ATLANTA, Georgia (CNN) -- Denise Edwards has seen her portfolio shed more than 6 percent this week. The 62-year-old near-retiree said she's angry and annoyed by this week's financial chaos, with the realization that she might have to work several more years to make up her losses.
"The average middle-class American doesn't understand the financial markets, and neither do I," Jean Sylvia says.
"This huge, ridiculous roller coaster really isn't for the average Joe," she said. "I did the right thing. It's in mutual funds. It's distributed the way you're supposed to do and all that stuff. But it's still decreased."
She said she could have put her money in a CD over the past four years and have been ahead right now.
"I don't know what to do," Edwards said.
Jean Sylvia, a 67-year-old retiree who lives off Social Security, said she feels the same way. She said people like her can't grasp everything going on in the markets right now.
"The average middle-class American doesn't understand the financial markets, and neither do I," she told iReport.
Hers is a sentiment millions in the middle class can relate to -- especially those nearing retirement or already retired -- as they've seen thousands of their dollars disappear in recent days amid one of the most serious financial crises in decades. Watch why taxpayers are paying up »
For older Americans, it's a particularly vulnerable time. The stock market is down, the housing market is slumping, and costs for things such as groceries and gas remain higher than in previous years. In late August, the AARP released a survey that found 57 percent of Americans 45 and older anticipated spending less in the upcoming holiday season due to the increased energy costs.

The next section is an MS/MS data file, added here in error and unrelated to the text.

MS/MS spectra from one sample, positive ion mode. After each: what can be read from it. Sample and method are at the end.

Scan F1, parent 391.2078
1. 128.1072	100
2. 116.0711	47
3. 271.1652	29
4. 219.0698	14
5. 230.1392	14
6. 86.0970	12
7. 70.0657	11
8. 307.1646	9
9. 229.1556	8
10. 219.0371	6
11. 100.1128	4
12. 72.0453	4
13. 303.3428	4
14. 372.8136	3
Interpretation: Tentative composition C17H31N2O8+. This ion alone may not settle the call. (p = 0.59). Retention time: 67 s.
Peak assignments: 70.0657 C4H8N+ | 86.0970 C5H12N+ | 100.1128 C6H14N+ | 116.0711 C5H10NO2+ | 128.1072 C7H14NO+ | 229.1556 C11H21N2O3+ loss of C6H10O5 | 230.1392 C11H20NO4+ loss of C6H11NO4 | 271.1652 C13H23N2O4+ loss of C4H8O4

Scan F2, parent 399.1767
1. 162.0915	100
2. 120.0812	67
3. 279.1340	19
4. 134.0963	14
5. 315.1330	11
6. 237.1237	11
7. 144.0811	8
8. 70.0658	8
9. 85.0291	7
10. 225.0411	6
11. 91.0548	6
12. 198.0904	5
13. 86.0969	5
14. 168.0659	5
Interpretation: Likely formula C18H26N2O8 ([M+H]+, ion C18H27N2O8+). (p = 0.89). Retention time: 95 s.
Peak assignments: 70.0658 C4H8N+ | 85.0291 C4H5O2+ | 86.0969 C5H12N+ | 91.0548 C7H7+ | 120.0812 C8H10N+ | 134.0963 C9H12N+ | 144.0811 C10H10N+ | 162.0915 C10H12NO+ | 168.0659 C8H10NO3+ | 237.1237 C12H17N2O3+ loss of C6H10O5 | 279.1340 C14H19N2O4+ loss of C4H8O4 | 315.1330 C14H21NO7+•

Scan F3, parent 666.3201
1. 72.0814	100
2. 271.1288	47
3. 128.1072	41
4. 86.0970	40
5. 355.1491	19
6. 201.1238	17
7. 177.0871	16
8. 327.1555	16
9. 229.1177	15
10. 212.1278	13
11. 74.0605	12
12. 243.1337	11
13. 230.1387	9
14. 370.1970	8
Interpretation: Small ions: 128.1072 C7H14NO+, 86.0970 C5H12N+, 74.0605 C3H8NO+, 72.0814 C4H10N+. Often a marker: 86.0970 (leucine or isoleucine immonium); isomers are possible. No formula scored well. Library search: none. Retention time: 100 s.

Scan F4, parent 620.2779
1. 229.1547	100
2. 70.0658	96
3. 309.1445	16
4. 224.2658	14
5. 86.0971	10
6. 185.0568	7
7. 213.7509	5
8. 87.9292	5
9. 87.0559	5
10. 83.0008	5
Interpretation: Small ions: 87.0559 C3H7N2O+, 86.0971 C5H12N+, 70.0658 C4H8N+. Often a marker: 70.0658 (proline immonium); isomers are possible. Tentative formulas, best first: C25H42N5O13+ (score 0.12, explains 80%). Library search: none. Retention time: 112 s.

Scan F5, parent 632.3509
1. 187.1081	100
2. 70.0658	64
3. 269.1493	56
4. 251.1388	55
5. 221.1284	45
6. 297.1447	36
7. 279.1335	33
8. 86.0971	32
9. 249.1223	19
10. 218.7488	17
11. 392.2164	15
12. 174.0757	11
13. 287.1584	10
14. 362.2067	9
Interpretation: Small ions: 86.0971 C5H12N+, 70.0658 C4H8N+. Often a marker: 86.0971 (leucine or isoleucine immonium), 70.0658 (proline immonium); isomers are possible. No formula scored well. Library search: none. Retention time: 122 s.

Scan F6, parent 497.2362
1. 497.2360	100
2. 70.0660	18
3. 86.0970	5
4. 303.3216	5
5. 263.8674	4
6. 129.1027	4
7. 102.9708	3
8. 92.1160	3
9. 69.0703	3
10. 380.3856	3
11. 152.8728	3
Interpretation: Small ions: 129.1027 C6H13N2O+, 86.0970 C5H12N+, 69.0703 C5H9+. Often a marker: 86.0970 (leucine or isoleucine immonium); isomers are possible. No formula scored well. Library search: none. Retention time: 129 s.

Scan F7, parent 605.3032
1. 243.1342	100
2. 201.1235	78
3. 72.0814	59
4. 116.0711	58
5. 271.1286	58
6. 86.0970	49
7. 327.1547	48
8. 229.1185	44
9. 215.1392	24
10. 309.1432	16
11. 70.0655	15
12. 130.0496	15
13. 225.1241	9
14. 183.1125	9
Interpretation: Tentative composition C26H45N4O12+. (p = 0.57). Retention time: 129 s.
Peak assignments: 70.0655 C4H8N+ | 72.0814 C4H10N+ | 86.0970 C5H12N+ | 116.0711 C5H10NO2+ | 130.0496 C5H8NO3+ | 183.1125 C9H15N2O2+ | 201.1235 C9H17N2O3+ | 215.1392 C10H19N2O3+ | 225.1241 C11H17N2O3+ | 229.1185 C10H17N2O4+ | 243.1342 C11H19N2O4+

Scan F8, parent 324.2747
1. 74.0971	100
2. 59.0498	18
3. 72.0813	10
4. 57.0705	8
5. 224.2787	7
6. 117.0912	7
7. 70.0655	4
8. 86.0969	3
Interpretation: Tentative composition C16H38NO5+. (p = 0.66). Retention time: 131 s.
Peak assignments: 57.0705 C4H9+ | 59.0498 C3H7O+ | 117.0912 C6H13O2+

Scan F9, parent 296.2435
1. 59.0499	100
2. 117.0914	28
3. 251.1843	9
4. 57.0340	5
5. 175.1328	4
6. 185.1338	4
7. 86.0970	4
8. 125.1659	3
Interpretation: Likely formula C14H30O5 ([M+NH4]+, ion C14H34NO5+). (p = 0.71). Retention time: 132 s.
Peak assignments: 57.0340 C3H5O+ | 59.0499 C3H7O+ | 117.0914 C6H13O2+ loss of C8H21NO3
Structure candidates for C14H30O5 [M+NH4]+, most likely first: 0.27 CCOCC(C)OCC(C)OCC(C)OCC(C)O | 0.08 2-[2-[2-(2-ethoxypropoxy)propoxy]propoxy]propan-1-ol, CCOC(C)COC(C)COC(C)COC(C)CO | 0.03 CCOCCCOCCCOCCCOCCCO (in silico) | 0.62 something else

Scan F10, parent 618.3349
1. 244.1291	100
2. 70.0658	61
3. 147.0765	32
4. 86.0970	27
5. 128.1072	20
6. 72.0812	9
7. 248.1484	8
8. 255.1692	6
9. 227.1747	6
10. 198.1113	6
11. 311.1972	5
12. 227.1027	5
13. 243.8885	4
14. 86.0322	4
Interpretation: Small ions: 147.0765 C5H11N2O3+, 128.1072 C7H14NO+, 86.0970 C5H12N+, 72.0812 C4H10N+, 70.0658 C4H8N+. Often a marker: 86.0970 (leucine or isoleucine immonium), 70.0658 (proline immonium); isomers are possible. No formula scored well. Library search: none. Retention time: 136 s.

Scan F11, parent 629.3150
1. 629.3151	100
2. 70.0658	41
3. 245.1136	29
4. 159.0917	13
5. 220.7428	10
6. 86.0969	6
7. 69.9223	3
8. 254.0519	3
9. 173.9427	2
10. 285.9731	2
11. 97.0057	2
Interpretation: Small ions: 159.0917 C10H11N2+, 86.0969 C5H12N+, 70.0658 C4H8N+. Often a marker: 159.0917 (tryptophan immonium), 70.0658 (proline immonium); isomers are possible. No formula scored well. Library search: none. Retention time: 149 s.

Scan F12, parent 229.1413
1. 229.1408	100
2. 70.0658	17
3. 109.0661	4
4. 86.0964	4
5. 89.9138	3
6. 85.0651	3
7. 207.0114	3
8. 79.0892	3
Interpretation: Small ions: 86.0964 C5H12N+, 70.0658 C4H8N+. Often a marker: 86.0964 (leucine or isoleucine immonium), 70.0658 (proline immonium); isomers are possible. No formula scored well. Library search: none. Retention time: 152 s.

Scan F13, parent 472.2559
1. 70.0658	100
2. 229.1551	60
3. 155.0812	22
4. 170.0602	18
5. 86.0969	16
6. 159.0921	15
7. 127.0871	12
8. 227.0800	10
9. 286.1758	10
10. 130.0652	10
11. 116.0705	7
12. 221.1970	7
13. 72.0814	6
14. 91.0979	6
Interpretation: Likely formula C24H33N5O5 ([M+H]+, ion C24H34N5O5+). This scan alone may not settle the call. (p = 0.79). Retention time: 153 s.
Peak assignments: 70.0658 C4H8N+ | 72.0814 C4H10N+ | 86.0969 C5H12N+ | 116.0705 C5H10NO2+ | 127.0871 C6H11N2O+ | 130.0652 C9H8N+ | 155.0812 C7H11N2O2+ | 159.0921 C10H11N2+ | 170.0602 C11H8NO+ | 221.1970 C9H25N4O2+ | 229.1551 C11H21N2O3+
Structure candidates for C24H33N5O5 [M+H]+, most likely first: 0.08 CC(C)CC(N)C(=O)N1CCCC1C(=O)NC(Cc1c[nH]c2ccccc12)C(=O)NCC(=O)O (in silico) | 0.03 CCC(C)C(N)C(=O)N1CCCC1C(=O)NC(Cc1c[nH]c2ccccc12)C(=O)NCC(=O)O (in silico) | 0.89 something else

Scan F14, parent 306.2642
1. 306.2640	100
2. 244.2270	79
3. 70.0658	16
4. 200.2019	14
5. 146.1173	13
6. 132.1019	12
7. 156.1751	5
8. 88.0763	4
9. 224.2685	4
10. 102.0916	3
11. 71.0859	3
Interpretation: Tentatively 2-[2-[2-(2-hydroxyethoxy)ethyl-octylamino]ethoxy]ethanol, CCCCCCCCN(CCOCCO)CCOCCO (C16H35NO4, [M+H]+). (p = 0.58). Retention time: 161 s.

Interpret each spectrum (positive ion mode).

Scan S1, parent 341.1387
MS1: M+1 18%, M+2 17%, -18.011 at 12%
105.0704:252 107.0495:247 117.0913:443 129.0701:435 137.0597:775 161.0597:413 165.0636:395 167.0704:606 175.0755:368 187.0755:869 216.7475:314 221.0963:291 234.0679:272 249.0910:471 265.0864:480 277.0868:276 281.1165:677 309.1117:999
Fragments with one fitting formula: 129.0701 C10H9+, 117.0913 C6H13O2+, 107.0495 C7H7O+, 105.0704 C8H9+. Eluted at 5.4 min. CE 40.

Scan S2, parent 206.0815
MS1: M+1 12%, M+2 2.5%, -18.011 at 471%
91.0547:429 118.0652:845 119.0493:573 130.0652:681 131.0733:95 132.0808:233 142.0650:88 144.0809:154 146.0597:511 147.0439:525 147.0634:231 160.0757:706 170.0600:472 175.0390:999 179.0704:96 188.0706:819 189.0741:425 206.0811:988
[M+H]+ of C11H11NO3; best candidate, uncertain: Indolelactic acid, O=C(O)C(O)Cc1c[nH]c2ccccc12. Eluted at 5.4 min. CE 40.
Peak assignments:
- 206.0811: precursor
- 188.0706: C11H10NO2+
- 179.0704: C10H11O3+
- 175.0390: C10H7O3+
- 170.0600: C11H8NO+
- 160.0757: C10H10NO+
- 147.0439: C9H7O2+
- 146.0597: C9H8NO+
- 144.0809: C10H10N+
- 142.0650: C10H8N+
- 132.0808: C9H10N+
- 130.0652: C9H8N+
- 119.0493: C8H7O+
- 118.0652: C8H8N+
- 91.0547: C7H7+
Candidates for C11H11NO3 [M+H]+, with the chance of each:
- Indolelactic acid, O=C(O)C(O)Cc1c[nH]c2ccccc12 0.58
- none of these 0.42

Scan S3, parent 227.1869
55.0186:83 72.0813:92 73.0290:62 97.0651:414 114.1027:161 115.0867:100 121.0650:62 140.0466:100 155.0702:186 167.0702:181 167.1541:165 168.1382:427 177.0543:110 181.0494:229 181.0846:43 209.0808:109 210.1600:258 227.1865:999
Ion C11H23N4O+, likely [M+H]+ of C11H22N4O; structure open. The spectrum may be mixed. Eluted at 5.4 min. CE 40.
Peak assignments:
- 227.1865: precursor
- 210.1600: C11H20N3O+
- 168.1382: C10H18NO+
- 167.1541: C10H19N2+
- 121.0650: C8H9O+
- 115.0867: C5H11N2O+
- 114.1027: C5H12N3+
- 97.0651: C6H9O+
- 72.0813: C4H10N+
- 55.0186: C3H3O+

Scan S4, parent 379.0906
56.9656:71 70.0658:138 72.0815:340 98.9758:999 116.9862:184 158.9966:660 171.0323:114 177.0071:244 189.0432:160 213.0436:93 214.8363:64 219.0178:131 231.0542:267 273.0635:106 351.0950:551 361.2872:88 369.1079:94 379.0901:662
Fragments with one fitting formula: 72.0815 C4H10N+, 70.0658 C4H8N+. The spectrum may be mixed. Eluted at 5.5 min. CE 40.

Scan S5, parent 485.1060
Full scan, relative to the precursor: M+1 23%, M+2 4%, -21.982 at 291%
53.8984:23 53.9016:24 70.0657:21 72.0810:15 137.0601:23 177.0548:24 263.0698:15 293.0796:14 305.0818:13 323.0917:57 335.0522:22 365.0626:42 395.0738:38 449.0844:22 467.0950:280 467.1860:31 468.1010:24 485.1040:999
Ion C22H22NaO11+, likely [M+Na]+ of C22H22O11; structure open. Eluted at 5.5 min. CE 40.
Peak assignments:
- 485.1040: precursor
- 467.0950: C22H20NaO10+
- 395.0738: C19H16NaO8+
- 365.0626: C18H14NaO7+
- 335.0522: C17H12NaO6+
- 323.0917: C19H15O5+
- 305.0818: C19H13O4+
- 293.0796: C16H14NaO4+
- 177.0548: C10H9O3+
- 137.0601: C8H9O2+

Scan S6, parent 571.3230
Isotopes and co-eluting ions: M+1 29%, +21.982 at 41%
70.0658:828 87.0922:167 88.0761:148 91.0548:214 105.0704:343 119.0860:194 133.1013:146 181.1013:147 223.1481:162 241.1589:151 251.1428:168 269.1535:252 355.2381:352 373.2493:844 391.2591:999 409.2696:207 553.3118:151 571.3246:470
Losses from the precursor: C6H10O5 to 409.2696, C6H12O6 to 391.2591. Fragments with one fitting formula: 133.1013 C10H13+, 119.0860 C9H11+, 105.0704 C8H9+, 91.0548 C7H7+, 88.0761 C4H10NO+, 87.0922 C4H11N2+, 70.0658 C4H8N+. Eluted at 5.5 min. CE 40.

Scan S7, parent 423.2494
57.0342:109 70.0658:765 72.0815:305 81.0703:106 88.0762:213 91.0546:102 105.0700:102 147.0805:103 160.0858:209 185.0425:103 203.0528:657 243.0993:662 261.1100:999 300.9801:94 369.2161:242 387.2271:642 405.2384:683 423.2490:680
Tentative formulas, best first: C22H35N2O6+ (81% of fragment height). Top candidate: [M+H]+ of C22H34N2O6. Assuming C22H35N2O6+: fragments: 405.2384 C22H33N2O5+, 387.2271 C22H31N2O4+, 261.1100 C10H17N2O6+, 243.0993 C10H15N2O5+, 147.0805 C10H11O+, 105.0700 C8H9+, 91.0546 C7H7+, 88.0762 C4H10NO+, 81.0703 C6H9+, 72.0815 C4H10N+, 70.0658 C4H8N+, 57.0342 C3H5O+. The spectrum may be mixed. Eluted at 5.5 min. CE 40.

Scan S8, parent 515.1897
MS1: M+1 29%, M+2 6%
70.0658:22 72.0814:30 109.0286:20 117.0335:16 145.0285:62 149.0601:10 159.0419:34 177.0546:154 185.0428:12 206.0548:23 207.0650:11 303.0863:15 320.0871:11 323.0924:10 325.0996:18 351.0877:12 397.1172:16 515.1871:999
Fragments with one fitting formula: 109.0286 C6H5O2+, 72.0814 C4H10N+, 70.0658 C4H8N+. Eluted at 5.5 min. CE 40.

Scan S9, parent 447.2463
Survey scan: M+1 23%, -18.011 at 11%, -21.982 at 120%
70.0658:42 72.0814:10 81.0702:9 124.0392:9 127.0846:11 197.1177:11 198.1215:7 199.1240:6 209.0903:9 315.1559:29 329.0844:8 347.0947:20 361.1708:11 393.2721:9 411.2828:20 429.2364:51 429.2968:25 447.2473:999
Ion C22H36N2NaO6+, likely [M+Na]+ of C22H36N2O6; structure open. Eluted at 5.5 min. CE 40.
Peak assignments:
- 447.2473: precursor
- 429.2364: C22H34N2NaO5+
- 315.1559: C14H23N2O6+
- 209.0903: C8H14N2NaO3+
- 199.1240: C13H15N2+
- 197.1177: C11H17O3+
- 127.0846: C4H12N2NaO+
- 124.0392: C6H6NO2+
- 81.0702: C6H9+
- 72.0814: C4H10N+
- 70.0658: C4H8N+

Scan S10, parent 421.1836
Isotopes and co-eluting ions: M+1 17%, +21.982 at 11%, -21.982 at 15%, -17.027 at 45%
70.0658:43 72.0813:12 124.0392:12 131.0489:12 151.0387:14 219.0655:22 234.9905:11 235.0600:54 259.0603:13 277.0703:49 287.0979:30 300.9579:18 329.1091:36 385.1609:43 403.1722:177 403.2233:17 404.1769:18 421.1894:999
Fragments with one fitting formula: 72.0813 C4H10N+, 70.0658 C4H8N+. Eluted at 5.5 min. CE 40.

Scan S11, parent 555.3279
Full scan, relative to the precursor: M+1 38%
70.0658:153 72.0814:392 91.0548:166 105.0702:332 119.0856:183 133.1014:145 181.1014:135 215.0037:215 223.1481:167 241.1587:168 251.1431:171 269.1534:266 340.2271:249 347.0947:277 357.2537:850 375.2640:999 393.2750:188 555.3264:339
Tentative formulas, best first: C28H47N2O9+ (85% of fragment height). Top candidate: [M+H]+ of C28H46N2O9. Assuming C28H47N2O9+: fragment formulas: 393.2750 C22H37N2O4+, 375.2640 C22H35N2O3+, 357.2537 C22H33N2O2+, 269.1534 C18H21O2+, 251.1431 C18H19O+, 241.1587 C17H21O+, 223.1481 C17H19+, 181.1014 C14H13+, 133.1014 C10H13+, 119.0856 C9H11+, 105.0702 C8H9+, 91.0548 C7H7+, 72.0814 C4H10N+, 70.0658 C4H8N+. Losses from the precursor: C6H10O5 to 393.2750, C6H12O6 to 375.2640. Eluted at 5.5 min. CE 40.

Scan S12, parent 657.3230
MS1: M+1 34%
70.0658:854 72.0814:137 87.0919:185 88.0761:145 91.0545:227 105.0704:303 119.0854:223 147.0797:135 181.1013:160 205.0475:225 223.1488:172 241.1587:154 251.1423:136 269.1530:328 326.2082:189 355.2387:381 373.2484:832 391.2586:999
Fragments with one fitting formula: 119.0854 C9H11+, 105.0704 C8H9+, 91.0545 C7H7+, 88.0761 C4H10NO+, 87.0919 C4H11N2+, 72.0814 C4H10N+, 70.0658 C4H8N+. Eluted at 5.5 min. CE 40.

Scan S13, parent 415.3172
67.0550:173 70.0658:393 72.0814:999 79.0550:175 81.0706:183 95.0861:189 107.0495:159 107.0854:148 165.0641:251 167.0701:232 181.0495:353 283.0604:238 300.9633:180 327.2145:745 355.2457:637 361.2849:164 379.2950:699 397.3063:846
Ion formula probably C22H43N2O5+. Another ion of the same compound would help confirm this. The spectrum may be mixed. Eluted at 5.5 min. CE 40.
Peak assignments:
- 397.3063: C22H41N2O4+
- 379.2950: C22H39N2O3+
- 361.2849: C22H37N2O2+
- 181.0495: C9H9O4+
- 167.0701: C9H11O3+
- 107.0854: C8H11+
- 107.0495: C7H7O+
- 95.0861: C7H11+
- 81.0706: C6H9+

This week's rocky Wall Street ride "just exacerbates" the pinch people were feeling, said David Certner, AARP's legislative policy director.
"It's very difficult. But don't necessarily panic at this point in time," Certner said. "If you have a plan, you really do need to stick to it."
He said there are always "gyrations in the marketplace," and it comes down to "how much risk are you comfortable with."
Personal finance expert Suze Orman told CNN's "Anderson Cooper 360" that if you have 10 to 40 years before retirement, "you have to keep investing. This is not the time to stop investing." Read Orman's survival tips for market mayhem
But she added, "I've always had a rule that money that you need within five years or less doesn't belong in the stock market. Why? Because if something goes down 50 percent and you need it to go back up, it could take a 9 percent annual average rate of return, 12 years to get back to where you were." Watch Orman describe when she'll start feeling better »
She also said that if people are having trouble sleeping at night due to market fluctuations, then they should consider getting out.
"Nobody has ever seen this happen before; nobody has an understanding of what's happening," she said of the economic crisis.
"So what does a normal human being do? You do what it takes to make yourself feel secure -- take the risk that you're able to take but don't do anything where you think, I'm going to catch a good buy now, maybe yes, maybe no."
Edwards said she had been classified as a "moderate-risk" investor. Describing her weak portfolio performance -- not just this week but over the last four years -- she asked, "That's moderate, making nothing?
"So it's aggravating, and you think: What do you do now? Do I take it out now and put it into CDs?"
She added, "I just wish I had not got involved."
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